The Massachusetts Senate approved a wide-ranging health care reform bill late Thursday that includes a call for the state to study how much a single-payer insurance system would cost.
Final passage came on a 33-6 vote shortly before midnight after two days of debate and dozens of amendments. All six Republicans in the Democratic-controlled chamber voted against the final bill, which faces an uncertain road ahead.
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The legislation seeks to lessen the wide price disparities between large hospitals, like those in Boston, and smaller community hospitals around the state. The smaller providers have long complained that they are paid significantly less for the same or similar services offered to patients as the bigger facilities.
Following objections from Partners HealthCare, the state's largest provider, the Senate modified a provision that originally sought to penalize the state's three biggest hospitals if they failed to hit benchmarks for controlling spending.
The bill also seeks to address rising drug costs by requiring pharmaceutical companies to submit pricing data to the state's Center for Health Information and Analysis. And it would require hospitals to formulate strategies for reducing the number of patients who are readmitted for care within 30 days of their original discharge.
The Senate voted 35-3 to adopt an amendment proposed by Sen. Julian Cyr, a freshman Democrat from Truro, calling for a study of what it would cost Massachusetts to implement a government single-payer health care system, along the lines of what Vermont U.S. Sen. Bernie Sanders advocated for on the federal level during his 2016 presidential campaign.
If the annual cost estimate was lower than the overall cost of the current market-based system, the state would then be directed to begin laying groundwork for a single-payer plan.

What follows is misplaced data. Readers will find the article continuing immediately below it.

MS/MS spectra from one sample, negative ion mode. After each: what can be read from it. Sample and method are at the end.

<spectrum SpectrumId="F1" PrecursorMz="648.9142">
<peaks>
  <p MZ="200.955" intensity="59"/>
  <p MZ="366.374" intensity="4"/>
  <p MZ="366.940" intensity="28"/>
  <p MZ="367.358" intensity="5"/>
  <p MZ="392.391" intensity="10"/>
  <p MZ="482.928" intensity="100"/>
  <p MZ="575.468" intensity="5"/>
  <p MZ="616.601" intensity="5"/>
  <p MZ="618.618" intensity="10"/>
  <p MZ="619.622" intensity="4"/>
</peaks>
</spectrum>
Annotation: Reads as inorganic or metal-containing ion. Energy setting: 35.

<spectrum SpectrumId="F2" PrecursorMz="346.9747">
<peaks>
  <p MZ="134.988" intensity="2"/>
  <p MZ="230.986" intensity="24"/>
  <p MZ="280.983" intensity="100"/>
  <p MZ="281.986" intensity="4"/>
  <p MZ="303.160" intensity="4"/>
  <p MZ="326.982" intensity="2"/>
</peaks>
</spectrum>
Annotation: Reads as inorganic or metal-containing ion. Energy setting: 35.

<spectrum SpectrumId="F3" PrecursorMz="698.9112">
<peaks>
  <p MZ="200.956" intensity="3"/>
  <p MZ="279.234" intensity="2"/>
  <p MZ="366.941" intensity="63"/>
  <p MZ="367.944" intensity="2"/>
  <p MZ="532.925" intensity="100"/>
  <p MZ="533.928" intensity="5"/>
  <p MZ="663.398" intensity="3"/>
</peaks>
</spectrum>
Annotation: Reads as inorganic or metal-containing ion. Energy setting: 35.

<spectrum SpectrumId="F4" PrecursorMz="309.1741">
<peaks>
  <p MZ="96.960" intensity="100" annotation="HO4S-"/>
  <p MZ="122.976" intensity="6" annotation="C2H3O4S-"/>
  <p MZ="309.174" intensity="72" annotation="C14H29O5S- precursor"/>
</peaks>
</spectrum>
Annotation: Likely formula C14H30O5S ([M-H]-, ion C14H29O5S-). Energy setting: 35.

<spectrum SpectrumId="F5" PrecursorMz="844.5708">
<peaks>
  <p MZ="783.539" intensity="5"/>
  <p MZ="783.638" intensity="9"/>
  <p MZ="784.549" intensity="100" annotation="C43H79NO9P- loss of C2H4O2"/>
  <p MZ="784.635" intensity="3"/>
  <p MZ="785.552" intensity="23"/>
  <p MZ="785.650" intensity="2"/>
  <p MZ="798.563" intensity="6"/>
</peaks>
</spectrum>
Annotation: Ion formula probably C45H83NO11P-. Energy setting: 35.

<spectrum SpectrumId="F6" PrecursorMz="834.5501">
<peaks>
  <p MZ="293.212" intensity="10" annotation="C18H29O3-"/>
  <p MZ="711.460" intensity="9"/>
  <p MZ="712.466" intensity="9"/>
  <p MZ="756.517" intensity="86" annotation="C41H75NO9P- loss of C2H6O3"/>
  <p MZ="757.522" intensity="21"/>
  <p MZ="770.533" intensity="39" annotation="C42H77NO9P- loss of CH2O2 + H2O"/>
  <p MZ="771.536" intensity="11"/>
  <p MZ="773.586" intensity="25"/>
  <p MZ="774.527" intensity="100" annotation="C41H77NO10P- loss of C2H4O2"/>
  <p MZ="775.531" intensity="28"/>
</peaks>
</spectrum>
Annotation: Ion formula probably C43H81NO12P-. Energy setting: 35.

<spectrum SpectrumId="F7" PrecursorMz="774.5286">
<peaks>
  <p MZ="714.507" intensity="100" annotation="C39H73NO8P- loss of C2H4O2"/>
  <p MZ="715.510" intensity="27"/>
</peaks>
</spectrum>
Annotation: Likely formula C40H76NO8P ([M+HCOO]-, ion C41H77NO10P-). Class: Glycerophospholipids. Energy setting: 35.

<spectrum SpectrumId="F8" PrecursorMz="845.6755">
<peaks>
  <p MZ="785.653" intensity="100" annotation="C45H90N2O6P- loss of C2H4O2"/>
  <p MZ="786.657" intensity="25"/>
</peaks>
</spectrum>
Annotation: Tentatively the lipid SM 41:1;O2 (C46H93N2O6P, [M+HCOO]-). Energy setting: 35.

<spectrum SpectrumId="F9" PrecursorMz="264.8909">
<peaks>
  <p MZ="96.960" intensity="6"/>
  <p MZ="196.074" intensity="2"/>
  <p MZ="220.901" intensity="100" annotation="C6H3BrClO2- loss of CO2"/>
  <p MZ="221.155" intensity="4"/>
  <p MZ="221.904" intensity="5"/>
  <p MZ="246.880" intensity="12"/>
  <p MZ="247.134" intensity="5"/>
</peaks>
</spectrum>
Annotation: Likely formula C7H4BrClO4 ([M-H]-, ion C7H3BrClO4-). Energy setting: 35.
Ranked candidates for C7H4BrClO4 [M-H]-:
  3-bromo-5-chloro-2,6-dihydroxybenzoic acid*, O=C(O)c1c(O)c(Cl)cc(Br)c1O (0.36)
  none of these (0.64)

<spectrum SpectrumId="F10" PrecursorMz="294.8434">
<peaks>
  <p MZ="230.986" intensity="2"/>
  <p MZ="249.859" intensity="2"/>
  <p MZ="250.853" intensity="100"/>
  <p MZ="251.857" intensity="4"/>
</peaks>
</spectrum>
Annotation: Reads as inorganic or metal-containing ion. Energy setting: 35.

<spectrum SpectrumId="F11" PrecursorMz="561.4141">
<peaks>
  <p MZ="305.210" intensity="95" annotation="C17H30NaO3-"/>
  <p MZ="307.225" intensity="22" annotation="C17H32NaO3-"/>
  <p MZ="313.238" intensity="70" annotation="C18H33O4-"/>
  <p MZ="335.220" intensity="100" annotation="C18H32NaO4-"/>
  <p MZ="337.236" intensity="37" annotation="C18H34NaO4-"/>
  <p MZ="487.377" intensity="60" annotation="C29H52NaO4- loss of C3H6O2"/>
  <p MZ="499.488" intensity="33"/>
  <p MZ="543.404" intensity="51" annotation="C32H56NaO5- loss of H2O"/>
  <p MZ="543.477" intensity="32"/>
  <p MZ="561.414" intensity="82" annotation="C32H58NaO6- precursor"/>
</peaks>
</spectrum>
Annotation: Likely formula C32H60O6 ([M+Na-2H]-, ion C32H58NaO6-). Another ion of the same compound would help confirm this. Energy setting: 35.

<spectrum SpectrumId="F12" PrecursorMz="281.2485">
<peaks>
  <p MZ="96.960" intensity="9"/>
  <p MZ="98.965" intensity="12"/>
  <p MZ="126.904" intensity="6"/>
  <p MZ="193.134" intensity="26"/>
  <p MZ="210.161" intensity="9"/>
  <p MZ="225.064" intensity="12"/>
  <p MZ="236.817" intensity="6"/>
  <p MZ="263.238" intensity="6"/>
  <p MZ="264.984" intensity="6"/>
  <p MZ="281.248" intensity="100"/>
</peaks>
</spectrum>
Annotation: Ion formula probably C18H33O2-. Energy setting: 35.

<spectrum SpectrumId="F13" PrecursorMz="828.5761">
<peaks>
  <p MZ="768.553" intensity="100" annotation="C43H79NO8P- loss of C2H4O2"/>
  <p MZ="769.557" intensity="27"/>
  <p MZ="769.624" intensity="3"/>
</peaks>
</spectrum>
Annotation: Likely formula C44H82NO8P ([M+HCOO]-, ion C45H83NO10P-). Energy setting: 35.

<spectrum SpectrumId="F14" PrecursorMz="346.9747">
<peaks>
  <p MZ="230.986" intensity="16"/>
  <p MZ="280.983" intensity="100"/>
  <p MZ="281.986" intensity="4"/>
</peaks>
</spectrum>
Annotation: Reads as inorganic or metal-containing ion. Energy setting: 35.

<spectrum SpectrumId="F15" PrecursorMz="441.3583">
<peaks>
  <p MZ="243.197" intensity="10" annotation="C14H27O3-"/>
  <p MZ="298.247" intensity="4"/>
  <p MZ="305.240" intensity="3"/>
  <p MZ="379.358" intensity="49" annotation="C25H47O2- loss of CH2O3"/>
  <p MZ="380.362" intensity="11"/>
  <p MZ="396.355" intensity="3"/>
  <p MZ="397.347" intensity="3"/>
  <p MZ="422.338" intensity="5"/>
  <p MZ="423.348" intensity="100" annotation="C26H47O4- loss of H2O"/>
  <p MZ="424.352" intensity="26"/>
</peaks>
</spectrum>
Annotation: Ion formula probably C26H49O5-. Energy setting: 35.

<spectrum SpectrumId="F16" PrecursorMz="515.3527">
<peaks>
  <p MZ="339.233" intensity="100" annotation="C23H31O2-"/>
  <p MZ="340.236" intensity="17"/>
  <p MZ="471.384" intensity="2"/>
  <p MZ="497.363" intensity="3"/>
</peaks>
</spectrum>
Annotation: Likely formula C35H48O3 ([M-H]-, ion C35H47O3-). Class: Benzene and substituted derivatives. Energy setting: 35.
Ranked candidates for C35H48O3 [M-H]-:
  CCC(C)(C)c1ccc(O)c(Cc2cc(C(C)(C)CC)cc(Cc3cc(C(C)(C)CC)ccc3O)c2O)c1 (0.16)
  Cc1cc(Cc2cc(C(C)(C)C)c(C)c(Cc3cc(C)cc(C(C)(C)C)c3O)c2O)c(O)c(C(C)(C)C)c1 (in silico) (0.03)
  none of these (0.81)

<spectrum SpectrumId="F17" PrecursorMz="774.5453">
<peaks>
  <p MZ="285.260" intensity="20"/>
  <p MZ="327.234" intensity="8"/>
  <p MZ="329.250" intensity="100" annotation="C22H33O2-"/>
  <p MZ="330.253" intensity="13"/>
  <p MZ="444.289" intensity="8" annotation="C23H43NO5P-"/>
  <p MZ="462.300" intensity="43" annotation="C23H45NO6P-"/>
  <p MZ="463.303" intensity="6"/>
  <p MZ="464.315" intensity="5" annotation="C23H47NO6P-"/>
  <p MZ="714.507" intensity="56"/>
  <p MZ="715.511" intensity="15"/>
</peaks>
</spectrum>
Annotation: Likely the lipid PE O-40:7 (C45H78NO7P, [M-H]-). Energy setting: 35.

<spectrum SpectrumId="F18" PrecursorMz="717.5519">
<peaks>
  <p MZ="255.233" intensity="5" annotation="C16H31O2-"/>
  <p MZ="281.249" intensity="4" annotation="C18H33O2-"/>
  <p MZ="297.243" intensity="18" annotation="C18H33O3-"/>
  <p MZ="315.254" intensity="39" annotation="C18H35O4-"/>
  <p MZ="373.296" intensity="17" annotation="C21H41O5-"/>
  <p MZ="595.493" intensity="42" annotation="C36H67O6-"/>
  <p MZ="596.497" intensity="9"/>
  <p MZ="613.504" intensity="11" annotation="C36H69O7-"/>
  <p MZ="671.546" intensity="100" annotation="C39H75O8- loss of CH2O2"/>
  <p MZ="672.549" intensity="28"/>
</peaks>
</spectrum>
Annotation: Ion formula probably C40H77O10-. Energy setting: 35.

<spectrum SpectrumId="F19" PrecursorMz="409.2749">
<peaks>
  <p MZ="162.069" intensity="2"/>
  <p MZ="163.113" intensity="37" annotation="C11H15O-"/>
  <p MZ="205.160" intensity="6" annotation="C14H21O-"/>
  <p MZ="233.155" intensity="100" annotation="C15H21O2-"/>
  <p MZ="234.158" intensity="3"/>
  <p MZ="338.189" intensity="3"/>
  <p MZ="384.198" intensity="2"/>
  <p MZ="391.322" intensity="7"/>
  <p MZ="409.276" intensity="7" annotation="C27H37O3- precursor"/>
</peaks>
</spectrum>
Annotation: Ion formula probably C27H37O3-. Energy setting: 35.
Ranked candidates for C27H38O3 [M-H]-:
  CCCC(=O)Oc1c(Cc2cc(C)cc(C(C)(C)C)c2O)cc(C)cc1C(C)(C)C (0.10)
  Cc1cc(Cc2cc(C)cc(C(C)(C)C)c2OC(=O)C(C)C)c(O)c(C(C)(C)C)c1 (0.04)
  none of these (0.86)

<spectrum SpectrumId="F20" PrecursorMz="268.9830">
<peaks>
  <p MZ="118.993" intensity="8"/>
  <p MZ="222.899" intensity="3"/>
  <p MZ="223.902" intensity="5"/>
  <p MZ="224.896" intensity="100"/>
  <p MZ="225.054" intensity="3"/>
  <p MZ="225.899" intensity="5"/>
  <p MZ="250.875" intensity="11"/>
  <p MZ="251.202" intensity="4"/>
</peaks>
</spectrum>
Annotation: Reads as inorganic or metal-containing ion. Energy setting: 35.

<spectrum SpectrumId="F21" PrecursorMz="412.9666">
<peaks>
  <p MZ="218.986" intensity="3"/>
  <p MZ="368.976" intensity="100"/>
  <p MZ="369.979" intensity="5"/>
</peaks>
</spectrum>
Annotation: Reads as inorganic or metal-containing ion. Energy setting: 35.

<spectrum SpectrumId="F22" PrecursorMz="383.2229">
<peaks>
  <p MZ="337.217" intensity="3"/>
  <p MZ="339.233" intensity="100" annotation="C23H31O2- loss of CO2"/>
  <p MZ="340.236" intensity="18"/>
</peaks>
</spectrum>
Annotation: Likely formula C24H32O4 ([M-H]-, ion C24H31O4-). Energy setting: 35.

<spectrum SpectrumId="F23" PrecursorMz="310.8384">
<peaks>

Lora Pellegrini, president of the Massachusetts Association of Health Plans — a group that represents insurers — praised elements of the Senate bill in a statement Friday but warned that discussions about single-payer "distract from efforts to focus on cost control and ignore the fact that Massachusetts has almost 100 percent universal coverage today."
Another of the bill's provisions allows licensing of dental therapists, who wouldn't be dentists but could perform some common procedures such as fillings and tooth extractions in community settings.
The bill now moves to the House, where Democratic leaders have indicated plans to write their own reform bill, and one that may be narrower in scope than the Senate.
Republican Gov. Charlie Baker, who supports some of the Senate's initiatives, has been critical of senators for not pursuing many of the cost-saving measures he proposed for MassHealth, the state's Medicaid system.
"My big concern about the Senate health care bill is it doesn't save the state any money," Baker told reporters Thursday.
Senate Ways and Means Chairman Karen Spilka has estimated the Senate bill would trim annual MassHealth spending by $114 million, while reducing overall health care costs from $475 million to $525 million by 2020.
Health Care for All, a group that advocates for affordable universal care, praised the Senate approach.
"This comprehensive bill takes bold action to reduce health costs, protect consumers in health insurance plans, advance oral health, and improve the quality of our care," said Amy Rosenthal, the group's executive director, in a statement prior to final passage.
Associated Press writer Steve LeBlanc contributed to this report.